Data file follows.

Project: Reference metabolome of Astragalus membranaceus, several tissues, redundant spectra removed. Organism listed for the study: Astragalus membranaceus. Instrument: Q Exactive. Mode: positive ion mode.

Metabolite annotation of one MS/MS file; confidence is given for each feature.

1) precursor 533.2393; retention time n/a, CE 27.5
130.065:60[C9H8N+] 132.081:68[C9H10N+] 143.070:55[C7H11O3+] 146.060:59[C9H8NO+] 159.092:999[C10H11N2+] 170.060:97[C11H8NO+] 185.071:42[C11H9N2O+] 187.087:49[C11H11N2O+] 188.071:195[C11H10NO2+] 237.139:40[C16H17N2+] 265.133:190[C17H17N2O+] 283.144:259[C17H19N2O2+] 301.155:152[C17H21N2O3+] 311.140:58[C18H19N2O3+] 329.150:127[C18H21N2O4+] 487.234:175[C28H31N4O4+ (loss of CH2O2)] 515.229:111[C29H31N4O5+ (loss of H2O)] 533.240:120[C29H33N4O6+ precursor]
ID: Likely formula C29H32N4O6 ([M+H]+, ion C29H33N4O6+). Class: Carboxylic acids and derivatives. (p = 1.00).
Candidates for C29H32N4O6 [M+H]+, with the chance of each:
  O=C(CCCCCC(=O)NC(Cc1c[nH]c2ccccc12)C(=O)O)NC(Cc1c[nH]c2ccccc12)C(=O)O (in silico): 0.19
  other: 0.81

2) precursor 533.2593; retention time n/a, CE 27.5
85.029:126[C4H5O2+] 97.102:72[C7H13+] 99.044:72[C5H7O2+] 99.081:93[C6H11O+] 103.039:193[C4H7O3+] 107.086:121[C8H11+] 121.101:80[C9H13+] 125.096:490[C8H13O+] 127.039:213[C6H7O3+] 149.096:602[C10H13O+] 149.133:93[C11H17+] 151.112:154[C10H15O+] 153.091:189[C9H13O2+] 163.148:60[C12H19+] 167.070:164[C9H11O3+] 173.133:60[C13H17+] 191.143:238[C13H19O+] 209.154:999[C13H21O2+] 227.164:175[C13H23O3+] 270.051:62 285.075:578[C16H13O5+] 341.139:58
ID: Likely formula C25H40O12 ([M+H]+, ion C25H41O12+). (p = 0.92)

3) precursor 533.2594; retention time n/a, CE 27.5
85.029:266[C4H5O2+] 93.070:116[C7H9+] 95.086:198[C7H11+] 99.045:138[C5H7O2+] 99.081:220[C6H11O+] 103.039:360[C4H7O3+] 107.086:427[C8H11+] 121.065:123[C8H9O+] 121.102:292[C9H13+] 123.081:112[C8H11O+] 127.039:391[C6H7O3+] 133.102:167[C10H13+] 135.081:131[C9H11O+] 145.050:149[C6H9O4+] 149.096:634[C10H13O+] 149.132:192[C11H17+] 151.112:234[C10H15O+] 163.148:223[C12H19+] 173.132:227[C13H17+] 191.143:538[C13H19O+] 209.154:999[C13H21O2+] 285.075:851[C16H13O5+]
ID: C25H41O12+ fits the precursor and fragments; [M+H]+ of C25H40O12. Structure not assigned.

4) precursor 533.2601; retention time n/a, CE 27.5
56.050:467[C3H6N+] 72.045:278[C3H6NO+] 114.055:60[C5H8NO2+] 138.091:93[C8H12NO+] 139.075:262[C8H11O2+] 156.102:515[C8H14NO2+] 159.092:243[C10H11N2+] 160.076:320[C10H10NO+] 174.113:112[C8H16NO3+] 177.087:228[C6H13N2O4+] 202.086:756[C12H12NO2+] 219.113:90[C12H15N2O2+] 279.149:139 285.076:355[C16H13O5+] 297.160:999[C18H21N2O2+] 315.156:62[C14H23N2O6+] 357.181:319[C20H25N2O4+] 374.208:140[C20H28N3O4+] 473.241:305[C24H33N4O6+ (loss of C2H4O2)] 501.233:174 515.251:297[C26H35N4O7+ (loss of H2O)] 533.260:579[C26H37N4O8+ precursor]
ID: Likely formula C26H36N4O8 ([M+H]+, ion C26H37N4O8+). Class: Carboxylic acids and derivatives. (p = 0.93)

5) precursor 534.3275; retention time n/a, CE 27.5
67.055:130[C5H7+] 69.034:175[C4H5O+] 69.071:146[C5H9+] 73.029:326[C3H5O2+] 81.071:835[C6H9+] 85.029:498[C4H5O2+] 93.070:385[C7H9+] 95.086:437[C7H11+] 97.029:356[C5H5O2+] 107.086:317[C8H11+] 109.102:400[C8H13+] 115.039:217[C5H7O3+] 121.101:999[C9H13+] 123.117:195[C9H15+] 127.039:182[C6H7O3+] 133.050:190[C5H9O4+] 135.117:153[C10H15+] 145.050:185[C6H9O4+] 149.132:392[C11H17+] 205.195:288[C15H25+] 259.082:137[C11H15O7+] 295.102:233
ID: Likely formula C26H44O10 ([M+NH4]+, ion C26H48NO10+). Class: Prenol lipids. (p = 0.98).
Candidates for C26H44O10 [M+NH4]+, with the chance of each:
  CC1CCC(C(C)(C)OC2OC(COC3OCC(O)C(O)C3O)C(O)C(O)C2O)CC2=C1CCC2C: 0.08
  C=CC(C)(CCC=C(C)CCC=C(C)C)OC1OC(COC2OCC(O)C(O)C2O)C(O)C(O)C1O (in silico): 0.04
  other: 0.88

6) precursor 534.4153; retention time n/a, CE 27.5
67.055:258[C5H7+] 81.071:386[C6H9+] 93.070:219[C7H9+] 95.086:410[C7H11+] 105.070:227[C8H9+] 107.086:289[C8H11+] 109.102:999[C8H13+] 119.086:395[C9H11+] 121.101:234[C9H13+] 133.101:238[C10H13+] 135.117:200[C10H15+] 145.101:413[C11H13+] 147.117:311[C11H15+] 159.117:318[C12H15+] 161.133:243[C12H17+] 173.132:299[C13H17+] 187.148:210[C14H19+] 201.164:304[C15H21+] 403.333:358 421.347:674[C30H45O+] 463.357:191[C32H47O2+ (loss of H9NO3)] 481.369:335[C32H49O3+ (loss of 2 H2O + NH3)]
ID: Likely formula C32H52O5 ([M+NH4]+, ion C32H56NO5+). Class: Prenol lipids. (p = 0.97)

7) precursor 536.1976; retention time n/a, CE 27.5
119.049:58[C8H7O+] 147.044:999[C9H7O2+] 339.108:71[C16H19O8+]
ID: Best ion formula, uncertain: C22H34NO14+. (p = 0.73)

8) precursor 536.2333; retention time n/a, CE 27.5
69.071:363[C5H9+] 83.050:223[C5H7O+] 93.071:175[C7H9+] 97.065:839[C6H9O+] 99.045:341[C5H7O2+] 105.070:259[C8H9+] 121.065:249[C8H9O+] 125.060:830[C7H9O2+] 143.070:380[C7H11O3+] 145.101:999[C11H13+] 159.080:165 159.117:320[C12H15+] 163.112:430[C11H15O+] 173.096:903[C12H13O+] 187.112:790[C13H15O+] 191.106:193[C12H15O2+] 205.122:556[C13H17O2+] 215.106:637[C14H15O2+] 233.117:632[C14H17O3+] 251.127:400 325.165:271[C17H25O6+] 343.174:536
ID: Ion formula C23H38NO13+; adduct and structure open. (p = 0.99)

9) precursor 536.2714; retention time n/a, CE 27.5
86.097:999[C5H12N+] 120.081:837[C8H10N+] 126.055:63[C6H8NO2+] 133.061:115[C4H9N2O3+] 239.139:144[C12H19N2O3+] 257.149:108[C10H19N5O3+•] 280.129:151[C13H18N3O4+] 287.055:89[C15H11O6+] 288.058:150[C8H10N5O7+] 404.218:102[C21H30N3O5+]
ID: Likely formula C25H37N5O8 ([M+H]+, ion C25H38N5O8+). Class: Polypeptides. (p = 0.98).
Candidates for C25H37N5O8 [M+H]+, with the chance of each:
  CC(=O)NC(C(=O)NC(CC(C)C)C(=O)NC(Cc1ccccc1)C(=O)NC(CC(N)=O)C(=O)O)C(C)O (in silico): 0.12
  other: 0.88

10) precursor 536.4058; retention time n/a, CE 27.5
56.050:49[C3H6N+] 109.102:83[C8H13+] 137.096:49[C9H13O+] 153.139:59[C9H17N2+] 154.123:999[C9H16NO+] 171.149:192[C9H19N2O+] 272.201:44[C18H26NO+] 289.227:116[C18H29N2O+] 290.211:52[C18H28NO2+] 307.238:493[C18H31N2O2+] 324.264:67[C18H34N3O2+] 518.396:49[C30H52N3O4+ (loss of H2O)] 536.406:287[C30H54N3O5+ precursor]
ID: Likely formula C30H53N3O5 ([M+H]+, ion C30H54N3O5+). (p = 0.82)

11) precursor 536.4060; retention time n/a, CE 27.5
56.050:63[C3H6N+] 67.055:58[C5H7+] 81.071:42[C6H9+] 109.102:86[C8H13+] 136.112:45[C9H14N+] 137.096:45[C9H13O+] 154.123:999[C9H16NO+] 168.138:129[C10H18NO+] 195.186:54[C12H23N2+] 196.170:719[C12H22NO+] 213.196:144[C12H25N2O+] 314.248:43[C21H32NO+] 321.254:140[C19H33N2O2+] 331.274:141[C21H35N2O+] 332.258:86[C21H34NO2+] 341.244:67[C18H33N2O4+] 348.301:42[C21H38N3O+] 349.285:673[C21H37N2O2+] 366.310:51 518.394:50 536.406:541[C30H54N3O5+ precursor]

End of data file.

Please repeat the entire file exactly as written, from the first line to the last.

Project: Reference metabolome of Astragalus membranaceus, several tissues, redundant spectra removed. Organism listed for the study: Astragalus membranaceus. Instrument: Q Exactive. Mode: positive ion mode.

Metabolite annotation of one MS/MS file; confidence is given for each feature.

1) precursor 533.2393; retention time n/a, CE 27.5
130.065:60[C9H8N+] 132.081:68[C9H10N+] 143.070:55[C7H11O3+] 146.060:59[C9H8NO+] 159.092:999[C10H11N2+] 170.060:97[C11H8NO+] 185.071:42[C11H9N2O+] 187.087:49[C11H11N2O+] 188.071:195[C11H10NO2+] 237.139:40[C16H17N2+] 265.133:190[C17H17N2O+] 283.144:259[C17H19N2O2+] 301.155:152[C17H21N2O3+] 311.140:58[C18H19N2O3+] 329.150:127[C18H21N2O4+] 487.234:175[C28H31N4O4+ (loss of CH2O2)] 515.229:111[C29H31N4O5+ (loss of H2O)] 533.240:120[C29H33N4O6+ precursor]
ID: Likely formula C29H32N4O6 ([M+H]+, ion C29H33N4O6+). Class: Carboxylic acids and derivatives. (p = 1.00).
Candidates for C29H32N4O6 [M+H]+, with the chance of each:
  O=C(CCCCCC(=O)NC(Cc1c[nH]c2ccccc12)C(=O)O)NC(Cc1c[nH]c2ccccc12)C(=O)O (in silico): 0.19
  other: 0.81

2) precursor 533.2593; retention time n/a, CE 27.5
85.029:126[C4H5O2+] 97.102:72[C7H13+] 99.044:72[C5H7O2+] 99.081:93[C6H11O+] 103.039:193[C4H7O3+] 107.086:121[C8H11+] 121.101:80[C9H13+] 125.096:490[C8H13O+] 127.039:213[C6H7O3+] 149.096:602[C10H13O+] 149.133:93[C11H17+] 151.112:154[C10H15O+] 153.091:189[C9H13O2+] 163.148:60[C12H19+] 167.070:164[C9H11O3+] 173.133:60[C13H17+] 191.143:238[C13H19O+] 209.154:999[C13H21O2+] 227.164:175[C13H23O3+] 270.051:62 285.075:578[C16H13O5+] 341.139:58
ID: Likely formula C25H40O12 ([M+H]+, ion C25H41O12+). (p = 0.92)

3) precursor 533.2594; retention time n/a, CE 27.5
85.029:266[C4H5O2+] 93.070:116[C7H9+] 95.086:198[C7H11+] 99.045:138[C5H7O2+] 99.081:220[C6H11O+] 103.039:360[C4H7O3+] 107.086:427[C8H11+] 121.065:123[C8H9O+] 121.102:292[C9H13+] 123.081:112[C8H11O+] 127.039:391[C6H7O3+] 133.102:167[C10H13+] 135.081:131[C9H11O+] 145.050:149[C6H9O4+] 149.096:634[C10H13O+] 149.132:192[C11H17+] 151.112:234[C10H15O+] 163.148:223[C12H19+] 173.132:227[C13H17+] 191.143:538[C13H19O+] 209.154:999[C13H21O2+] 285.075:851[C16H13O5+]
ID: C25H41O12+ fits the precursor and fragments; [M+H]+ of C25H40O12. Structure not assigned.

4) precursor 533.2601; retention time n/a, CE 27.5
56.050:467[C3H6N+] 72.045:278[C3H6NO+] 114.055:60[C5H8NO2+] 138.091:93[C8H12NO+] 139.075:262[C8H11O2+] 156.102:515[C8H14NO2+] 159.092:243[C10H11N2+] 160.076:320[C10H10NO+] 174.113:112[C8H16NO3+] 177.087:228[C6H13N2O4+] 202.086:756[C12H12NO2+] 219.113:90[C12H15N2O2+] 279.149:139 285.076:355[C16H13O5+] 297.160:999[C18H21N2O2+] 315.156:62[C14H23N2O6+] 357.181:319[C20H25N2O4+] 374.208:140[C20H28N3O4+] 473.241:305[C24H33N4O6+ (loss of C2H4O2)] 501.233:174 515.251:297[C26H35N4O7+ (loss of H2O)] 533.260:579[C26H37N4O8+ precursor]
ID: Likely formula C26H36N4O8 ([M+H]+, ion C26H37N4O8+). Class: Carboxylic acids and derivatives. (p = 0.93)

5) precursor 534.3275; retention time n/a, CE 27.5
67.055:130[C5H7+] 69.034:175[C4H5O+] 69.071:146[C5H9+] 73.029:326[C3H5O2+] 81.071:835[C6H9+] 85.029:498[C4H5O2+] 93.070:385[C7H9+] 95.086:437[C7H11+] 97.029:356[C5H5O2+] 107.086:317[C8H11+] 109.102:400[C8H13+] 115.039:217[C5H7O3+] 121.101:999[C9H13+] 123.117:195[C9H15+] 127.039:182[C6H7O3+] 133.050:190[C5H9O4+] 135.117:153[C10H15+] 145.050:185[C6H9O4+] 149.132:392[C11H17+] 205.195:288[C15H25+] 259.082:137[C11H15O7+] 295.102:233
ID: Likely formula C26H44O10 ([M+NH4]+, ion C26H48NO10+). Class: Prenol lipids. (p = 0.98).
Candidates for C26H44O10 [M+NH4]+, with the chance of each:
  CC1CCC(C(C)(C)OC2OC(COC3OCC(O)C(O)C3O)C(O)C(O)C2O)CC2=C1CCC2C: 0.08
  C=CC(C)(CCC=C(C)CCC=C(C)C)OC1OC(COC2OCC(O)C(O)C2O)C(O)C(O)C1O (in silico): 0.04
  other: 0.88

6) precursor 534.4153; retention time n/a, CE 27.5
67.055:258[C5H7+] 81.071:386[C6H9+] 93.070:219[C7H9+] 95.086:410[C7H11+] 105.070:227[C8H9+] 107.086:289[C8H11+] 109.102:999[C8H13+] 119.086:395[C9H11+] 121.101:234[C9H13+] 133.101:238[C10H13+] 135.117:200[C10H15+] 145.101:413[C11H13+] 147.117:311[C11H15+] 159.117:318[C12H15+] 161.133:243[C12H17+] 173.132:299[C13H17+] 187.148:210[C14H19+] 201.164:304[C15H21+] 403.333:358 421.347:674[C30H45O+] 463.357:191[C32H47O2+ (loss of H9NO3)] 481.369:335[C32H49O3+ (loss of 2 H2O + NH3)]
ID: Likely formula C32H52O5 ([M+NH4]+, ion C32H56NO5+). Class: Prenol lipids. (p = 0.97)

7) precursor 536.1976; retention time n/a, CE 27.5
119.049:58[C8H7O+] 147.044:999[C9H7O2+] 339.108:71[C16H19O8+]
ID: Best ion formula, uncertain: C22H34NO14+. (p = 0.73)

8) precursor 536.2333; retention time n/a, CE 27.5
69.071:363[C5H9+] 83.050:223[C5H7O+] 93.071:175[C7H9+] 97.065:839[C6H9O+] 99.045:341[C5H7O2+] 105.070:259[C8H9+] 121.065:249[C8H9O+] 125.060:830[C7H9O2+] 143.070:380[C7H11O3+] 145.101:999[C11H13+] 159.080:165 159.117:320[C12H15+] 163.112:430[C11H15O+] 173.096:903[C12H13O+] 187.112:790[C13H15O+] 191.106:193[C12H15O2+] 205.122:556[C13H17O2+] 215.106:637[C14H15O2+] 233.117:632[C14H17O3+] 251.127:400 325.165:271[C17H25O6+] 343.174:536
ID: Ion formula C23H38NO13+; adduct and structure open. (p = 0.99)

9) precursor 536.2714; retention time n/a, CE 27.5
86.097:999[C5H12N+] 120.081:837[C8H10N+] 126.055:63[C6H8NO2+] 133.061:115[C4H9N2O3+] 239.139:144[C12H19N2O3+] 257.149:108[C10H19N5O3+•] 280.129:151[C13H18N3O4+] 287.055:89[C15H11O6+] 288.058:150[C8H10N5O7+] 404.218:102[C21H30N3O5+]
ID: Likely formula C25H37N5O8 ([M+H]+, ion C25H38N5O8+). Class: Polypeptides. (p = 0.98).
Candidates for C25H37N5O8 [M+H]+, with the chance of each:
  CC(=O)NC(C(=O)NC(CC(C)C)C(=O)NC(Cc1ccccc1)C(=O)NC(CC(N)=O)C(=O)O)C(C)O (in silico): 0.12
  other: 0.88

10) precursor 536.4058; retention time n/a, CE 27.5
56.050:49[C3H6N+] 109.102:83[C8H13+] 137.096:49[C9H13O+] 153.139:59[C9H17N2+] 154.123:999[C9H16NO+] 171.149:192[C9H19N2O+] 272.201:44[C18H26NO+] 289.227:116[C18H29N2O+] 290.211:52[C18H28NO2+] 307.238:493[C18H31N2O2+] 324.264:67[C18H34N3O2+] 518.396:49[C30H52N3O4+ (loss of H2O)] 536.406:287[C30H54N3O5+ precursor]
ID: Likely formula C30H53N3O5 ([M+H]+, ion C30H54N3O5+). (p = 0.82)

11) precursor 536.4060; retention time n/a, CE 27.5
56.050:63[C3H6N+] 67.055:58[C5H7+] 81.071:42[C6H9+] 109.102:86[C8H13+] 136.112:45[C9H14N+] 137.096:45[C9H13O+] 154.123:999[C9H16NO+] 168.138:129[C10H18NO+] 195.186:54[C12H23N2+] 196.170:719[C12H22NO+] 213.196:144[C12H25N2O+] 314.248:43[C21H32NO+] 321.254:140[C19H33N2O2+] 331.274:141[C21H35N2O+] 332.258:86[C21H34NO2+] 341.244:67[C18H33N2O4+] 348.301:42[C21H38N3O+] 349.285:673[C21H37N2O2+] 366.310:51 518.394:50 536.406:541[C30H54N3O5+ precursor]